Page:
Like England down under, Australia have let the noise cloud their judgement
@Yas_Wisden 4 minute read
India are exceptionally difficult to beat at home. Since England’s 2012/13 series victory, India have lost just two Test matches on home soil – against Australia at Pune in 2017, and at Chennai again England in 2021.
At Pune, Steve Smith produced arguably his greatest Test innings and Steve O’Keefe played the game of his life; at Chennai, Joe Root scored a double hundred and James Anderson ripped the heart out of the India run chase on the final day. To win a Test in India – let alone a series – you have to be at the very top of your game.
Australia were not close to the top of their game on the first day of the series at Nagpur. The pre-match build-up was dominated by what were ultimately unfounded fears around how the Nagpur pitch would behave. Photos of the strip taken hundreds of yards away from the middle two days out of the Test were hyper-analysed, leading to accusations of ‘pitch doctoring’ from sections of the Australian media.
It’s hard to escape the conclusion that the noise around the pitch filtered through to the Australia dressing room and clouded their judgement at some level. The most glaring example of that muddled thinking was the omission of Travis Head, the No. 4 ranked batter in the Test game.
Head has a poor record in Asia but there is a there is a tendency to lump the conditions across all Asian countries together, when in reality surfaces can have marked differences in how they place; batting in Pakistan is very different to batting in India. Head has only played two Tests in conditions anything like what Australia encountered at Nagpur. When Head failed in Sri Lanka last year, he scored slowly and was easily bogged down – there was little chance of him taking a similar approach this time around. Since his last tour of Asia, Head has embraced his natural punchy, counter-attacking instincts. His 92 in the two-day Test against South Africa at the Gabba was arguably the innings of the Australian summer, during which he averaged 87.50 and struck at 95.10.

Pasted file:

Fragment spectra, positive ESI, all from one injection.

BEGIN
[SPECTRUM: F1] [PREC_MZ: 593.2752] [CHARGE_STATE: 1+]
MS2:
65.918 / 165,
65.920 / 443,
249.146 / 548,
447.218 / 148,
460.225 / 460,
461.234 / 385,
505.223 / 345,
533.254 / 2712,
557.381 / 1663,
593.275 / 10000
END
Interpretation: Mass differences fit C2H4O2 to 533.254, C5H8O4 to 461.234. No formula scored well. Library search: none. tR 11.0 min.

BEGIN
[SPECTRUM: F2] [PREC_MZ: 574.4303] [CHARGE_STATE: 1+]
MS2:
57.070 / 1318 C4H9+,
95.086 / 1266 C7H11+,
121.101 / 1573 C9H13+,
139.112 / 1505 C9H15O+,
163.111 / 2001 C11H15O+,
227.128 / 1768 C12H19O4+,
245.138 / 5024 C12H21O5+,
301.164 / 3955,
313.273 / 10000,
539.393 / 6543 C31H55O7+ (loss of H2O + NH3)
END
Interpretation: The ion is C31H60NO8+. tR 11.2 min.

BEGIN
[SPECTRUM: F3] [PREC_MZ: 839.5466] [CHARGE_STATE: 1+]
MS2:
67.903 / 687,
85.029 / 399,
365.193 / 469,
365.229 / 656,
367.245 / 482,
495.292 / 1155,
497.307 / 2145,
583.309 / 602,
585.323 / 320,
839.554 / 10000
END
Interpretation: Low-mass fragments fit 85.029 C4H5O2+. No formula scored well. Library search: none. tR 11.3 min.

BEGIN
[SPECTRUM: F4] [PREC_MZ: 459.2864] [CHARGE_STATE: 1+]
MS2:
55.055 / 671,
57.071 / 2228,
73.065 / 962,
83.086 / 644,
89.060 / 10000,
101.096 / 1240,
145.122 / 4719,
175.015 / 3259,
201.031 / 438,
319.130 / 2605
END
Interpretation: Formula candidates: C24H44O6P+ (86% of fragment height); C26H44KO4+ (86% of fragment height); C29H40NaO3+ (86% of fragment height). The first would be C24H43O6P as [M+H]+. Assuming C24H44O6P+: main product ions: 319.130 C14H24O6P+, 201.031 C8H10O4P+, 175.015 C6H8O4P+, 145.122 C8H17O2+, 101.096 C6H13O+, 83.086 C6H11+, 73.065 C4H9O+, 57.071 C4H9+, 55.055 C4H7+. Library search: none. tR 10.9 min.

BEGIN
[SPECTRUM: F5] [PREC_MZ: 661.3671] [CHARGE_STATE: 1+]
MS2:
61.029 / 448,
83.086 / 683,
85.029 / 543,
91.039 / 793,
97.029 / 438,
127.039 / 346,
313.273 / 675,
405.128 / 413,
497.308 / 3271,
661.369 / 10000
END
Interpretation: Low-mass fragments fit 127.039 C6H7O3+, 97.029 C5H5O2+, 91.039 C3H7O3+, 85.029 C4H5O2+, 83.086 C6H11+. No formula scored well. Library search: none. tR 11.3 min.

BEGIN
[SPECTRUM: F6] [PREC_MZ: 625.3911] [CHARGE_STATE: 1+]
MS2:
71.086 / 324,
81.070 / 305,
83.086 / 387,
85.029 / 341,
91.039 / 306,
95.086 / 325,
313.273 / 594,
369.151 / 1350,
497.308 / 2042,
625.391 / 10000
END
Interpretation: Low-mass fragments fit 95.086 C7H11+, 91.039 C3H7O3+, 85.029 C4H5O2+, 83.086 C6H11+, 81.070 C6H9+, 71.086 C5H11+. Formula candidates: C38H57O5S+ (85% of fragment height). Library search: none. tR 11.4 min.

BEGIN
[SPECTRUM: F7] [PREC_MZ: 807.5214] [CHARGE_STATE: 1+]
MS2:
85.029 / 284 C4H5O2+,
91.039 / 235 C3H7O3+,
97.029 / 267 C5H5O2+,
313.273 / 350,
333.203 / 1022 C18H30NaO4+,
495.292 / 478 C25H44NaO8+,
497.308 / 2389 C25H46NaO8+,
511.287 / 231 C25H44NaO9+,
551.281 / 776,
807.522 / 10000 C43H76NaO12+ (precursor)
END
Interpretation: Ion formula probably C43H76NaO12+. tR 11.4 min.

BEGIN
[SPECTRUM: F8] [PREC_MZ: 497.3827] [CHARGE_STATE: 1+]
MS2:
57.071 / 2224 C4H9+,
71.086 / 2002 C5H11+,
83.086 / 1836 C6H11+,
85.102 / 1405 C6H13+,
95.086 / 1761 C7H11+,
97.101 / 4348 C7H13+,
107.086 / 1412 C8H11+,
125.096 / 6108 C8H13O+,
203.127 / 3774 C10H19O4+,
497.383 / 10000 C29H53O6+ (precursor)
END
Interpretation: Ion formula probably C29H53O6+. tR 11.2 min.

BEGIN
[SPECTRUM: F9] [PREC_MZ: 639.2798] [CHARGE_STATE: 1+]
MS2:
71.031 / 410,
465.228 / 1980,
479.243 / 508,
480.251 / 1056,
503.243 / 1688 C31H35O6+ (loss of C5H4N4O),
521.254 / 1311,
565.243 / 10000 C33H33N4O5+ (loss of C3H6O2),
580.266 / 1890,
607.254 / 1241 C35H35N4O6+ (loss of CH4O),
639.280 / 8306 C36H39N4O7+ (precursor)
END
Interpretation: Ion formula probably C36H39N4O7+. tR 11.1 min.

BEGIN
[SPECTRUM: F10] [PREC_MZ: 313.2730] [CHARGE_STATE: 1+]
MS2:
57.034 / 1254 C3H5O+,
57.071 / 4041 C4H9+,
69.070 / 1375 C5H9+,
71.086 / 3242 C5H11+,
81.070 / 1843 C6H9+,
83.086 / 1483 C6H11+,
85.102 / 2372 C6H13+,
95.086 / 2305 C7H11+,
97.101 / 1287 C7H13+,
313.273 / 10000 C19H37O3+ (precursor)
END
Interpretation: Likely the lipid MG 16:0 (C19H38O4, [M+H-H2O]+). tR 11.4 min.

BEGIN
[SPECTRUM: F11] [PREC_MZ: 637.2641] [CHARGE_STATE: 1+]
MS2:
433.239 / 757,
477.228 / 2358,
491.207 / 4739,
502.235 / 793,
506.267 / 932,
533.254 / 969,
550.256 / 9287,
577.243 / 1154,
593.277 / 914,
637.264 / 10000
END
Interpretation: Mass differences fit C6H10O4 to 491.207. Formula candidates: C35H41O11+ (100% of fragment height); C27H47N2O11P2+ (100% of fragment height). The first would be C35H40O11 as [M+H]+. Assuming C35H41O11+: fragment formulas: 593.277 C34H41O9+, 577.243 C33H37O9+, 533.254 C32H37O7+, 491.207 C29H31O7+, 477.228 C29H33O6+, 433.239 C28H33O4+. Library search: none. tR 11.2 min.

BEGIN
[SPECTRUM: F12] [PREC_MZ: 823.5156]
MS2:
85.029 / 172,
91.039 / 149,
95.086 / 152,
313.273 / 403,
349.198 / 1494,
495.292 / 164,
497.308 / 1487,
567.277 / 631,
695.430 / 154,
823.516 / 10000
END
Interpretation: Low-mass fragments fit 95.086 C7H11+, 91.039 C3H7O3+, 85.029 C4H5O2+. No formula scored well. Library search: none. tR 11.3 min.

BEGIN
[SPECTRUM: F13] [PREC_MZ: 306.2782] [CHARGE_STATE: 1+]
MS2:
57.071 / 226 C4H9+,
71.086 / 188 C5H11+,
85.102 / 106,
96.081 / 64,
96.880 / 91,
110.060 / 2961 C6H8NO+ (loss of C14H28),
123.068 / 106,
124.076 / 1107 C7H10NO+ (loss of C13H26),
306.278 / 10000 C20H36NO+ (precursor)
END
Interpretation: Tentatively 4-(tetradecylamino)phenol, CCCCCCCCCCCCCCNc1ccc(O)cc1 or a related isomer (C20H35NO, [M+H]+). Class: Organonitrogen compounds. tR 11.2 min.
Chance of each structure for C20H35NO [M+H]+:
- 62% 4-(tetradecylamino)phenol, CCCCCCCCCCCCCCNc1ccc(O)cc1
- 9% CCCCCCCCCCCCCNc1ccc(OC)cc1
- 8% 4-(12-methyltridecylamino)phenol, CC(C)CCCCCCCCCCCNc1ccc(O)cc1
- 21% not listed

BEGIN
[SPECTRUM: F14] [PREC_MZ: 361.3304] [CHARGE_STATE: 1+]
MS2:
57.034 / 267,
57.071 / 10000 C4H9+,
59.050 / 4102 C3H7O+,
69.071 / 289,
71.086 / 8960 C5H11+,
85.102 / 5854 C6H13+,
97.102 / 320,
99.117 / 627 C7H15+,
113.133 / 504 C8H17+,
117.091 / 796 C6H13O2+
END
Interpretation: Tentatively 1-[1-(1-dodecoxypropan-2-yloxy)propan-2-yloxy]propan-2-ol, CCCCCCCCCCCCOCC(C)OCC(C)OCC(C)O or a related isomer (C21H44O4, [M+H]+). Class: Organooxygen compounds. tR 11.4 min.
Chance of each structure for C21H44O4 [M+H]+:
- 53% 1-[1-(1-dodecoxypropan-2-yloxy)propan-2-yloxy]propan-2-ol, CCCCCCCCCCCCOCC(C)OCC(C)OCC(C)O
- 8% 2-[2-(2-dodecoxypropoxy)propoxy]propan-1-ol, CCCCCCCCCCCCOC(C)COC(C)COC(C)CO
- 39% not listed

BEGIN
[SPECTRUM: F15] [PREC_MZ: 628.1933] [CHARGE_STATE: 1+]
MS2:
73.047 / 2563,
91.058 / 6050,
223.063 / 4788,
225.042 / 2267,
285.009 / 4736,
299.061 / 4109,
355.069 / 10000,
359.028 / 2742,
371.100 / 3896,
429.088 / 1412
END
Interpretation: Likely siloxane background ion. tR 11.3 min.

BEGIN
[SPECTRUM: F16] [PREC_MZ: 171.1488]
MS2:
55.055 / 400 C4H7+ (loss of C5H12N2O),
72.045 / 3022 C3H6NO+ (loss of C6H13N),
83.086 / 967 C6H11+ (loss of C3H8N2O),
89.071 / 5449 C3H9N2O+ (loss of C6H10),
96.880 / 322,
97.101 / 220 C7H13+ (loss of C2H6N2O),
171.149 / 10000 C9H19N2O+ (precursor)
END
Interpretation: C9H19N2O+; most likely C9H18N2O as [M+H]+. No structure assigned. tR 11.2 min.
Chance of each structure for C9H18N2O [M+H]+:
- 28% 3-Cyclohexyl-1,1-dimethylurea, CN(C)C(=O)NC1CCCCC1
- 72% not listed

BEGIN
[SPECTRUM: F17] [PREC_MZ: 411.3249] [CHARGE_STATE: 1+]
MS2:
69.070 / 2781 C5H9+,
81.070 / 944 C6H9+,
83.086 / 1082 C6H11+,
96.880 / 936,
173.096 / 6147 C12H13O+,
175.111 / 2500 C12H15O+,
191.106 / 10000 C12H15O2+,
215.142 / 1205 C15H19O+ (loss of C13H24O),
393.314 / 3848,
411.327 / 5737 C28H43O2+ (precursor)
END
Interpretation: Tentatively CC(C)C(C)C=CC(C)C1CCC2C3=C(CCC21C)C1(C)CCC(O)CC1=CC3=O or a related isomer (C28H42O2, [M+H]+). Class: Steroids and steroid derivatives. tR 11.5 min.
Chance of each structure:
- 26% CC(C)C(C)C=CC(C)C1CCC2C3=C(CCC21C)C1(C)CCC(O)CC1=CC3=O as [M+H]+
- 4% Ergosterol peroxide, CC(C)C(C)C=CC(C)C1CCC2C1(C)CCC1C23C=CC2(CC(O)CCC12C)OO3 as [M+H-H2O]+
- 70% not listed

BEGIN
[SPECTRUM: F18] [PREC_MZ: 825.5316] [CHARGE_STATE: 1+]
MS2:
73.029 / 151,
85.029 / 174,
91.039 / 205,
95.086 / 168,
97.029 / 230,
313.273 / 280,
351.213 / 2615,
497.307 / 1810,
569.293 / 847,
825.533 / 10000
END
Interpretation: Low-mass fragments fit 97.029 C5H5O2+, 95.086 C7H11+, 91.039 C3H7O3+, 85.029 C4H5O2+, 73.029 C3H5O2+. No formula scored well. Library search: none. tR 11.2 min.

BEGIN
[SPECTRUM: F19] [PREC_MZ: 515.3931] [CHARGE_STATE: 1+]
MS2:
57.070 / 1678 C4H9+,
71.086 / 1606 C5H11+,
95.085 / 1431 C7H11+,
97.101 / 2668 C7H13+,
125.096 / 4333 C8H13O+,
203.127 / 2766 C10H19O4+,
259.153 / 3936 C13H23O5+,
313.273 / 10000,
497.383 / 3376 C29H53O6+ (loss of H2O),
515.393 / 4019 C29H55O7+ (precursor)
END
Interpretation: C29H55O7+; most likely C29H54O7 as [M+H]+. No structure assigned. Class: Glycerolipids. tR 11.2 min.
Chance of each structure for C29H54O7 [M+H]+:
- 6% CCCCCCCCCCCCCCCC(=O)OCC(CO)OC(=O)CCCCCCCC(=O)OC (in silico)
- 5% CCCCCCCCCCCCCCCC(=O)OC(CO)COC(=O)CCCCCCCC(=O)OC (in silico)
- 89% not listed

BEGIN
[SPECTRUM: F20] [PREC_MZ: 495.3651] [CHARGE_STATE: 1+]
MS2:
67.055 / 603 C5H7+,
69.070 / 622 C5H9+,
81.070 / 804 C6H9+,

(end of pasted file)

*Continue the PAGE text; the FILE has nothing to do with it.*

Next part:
Peter Handscomb and Matt Renshaw were preferred in the middle order. Both are regarded as accomplished players of spin; Handscomb has the numbers to back up that claim; Renshaw – a left-hander like Head – not so much. Following his first-ball duck, Renshaw now averages 23.69 from seven Tests in India and Bangladesh.
As it happened, it was pace not spin that first gave Australia cause for concern. David Warner and Usman Khawaja were both back in the dressing room by the end of the third over, falling to the pace of Mohammed Siraj and Mohammed Shami. Marnus Labuschagne and Steve Smith resisted for the best part of a session before Ravindra Jadeja and Ravichandran Ashwin combined to take the remaining eight Australia wickets. A graphic shown on the broadcast coverage showed that there had been less spin at Nagpur than on the opening days of the previous eight Tests in India – a stretch that includes England’s Chennai win.
The Head omission wasn’t the only example of Australia potentially letting their interpretation of conditions overly dictate their decision-making. Scott Boland was given just one over with the new ball before being hauled off for the off-spin of Nathan Lyon, just five hours after India’s new-ball pair had reduced Australia to 2-2.
Pat Cummins abandoned his typical back-of-a-length zone in a concerted effort to attack the stumps, bowling fuller and straighter than usual and was duly punished by an imperious Rohit Sharma who tucked into the gifts his opposite number was offering up. Cummins conceded 27 from his first three overs; a sixth of India’s deficit struck off in an instant. In a low-scoring contest, such passages of play are lethal. His three-over burst did as much damage to Australia’s chances as Warner and Khawaja’s combined failure.
The selection of Todd Murphy has at least paid off so far. He bowled with control and used the natural deviation on offer to threaten both edges from around the wicket. Murphy deservedly picked up his maiden Test wicket with a sharp off-break to KL Rahul in the dying embers of the day.
There were shades of pre-McCullum England in Australia’s first-day approach. At Adelaide in 2021, England picked four similar right-arm quicks for the day-night Test, leaving a red hot Mark Wood on the sidelines in anticipation of conditions that, in theory at least, would assist the more conventional English seamers. They overthought conditions and were a weaker side for it.
There are vulnerabilities in this India side, particularly their batting line-up. KL Rahul averages 17.44 since the start of 2022, Cheteshwar Pujara has scored one Test hundred in the last four years, Virat Kohli averages 26.20 over the last three years and there are two debutants inked in to bat at five and six. But if India are to be seriously threatened on home soil, Australia need to give themselves the best possible chance of success, something they didn’t do on the first day of Nagpur.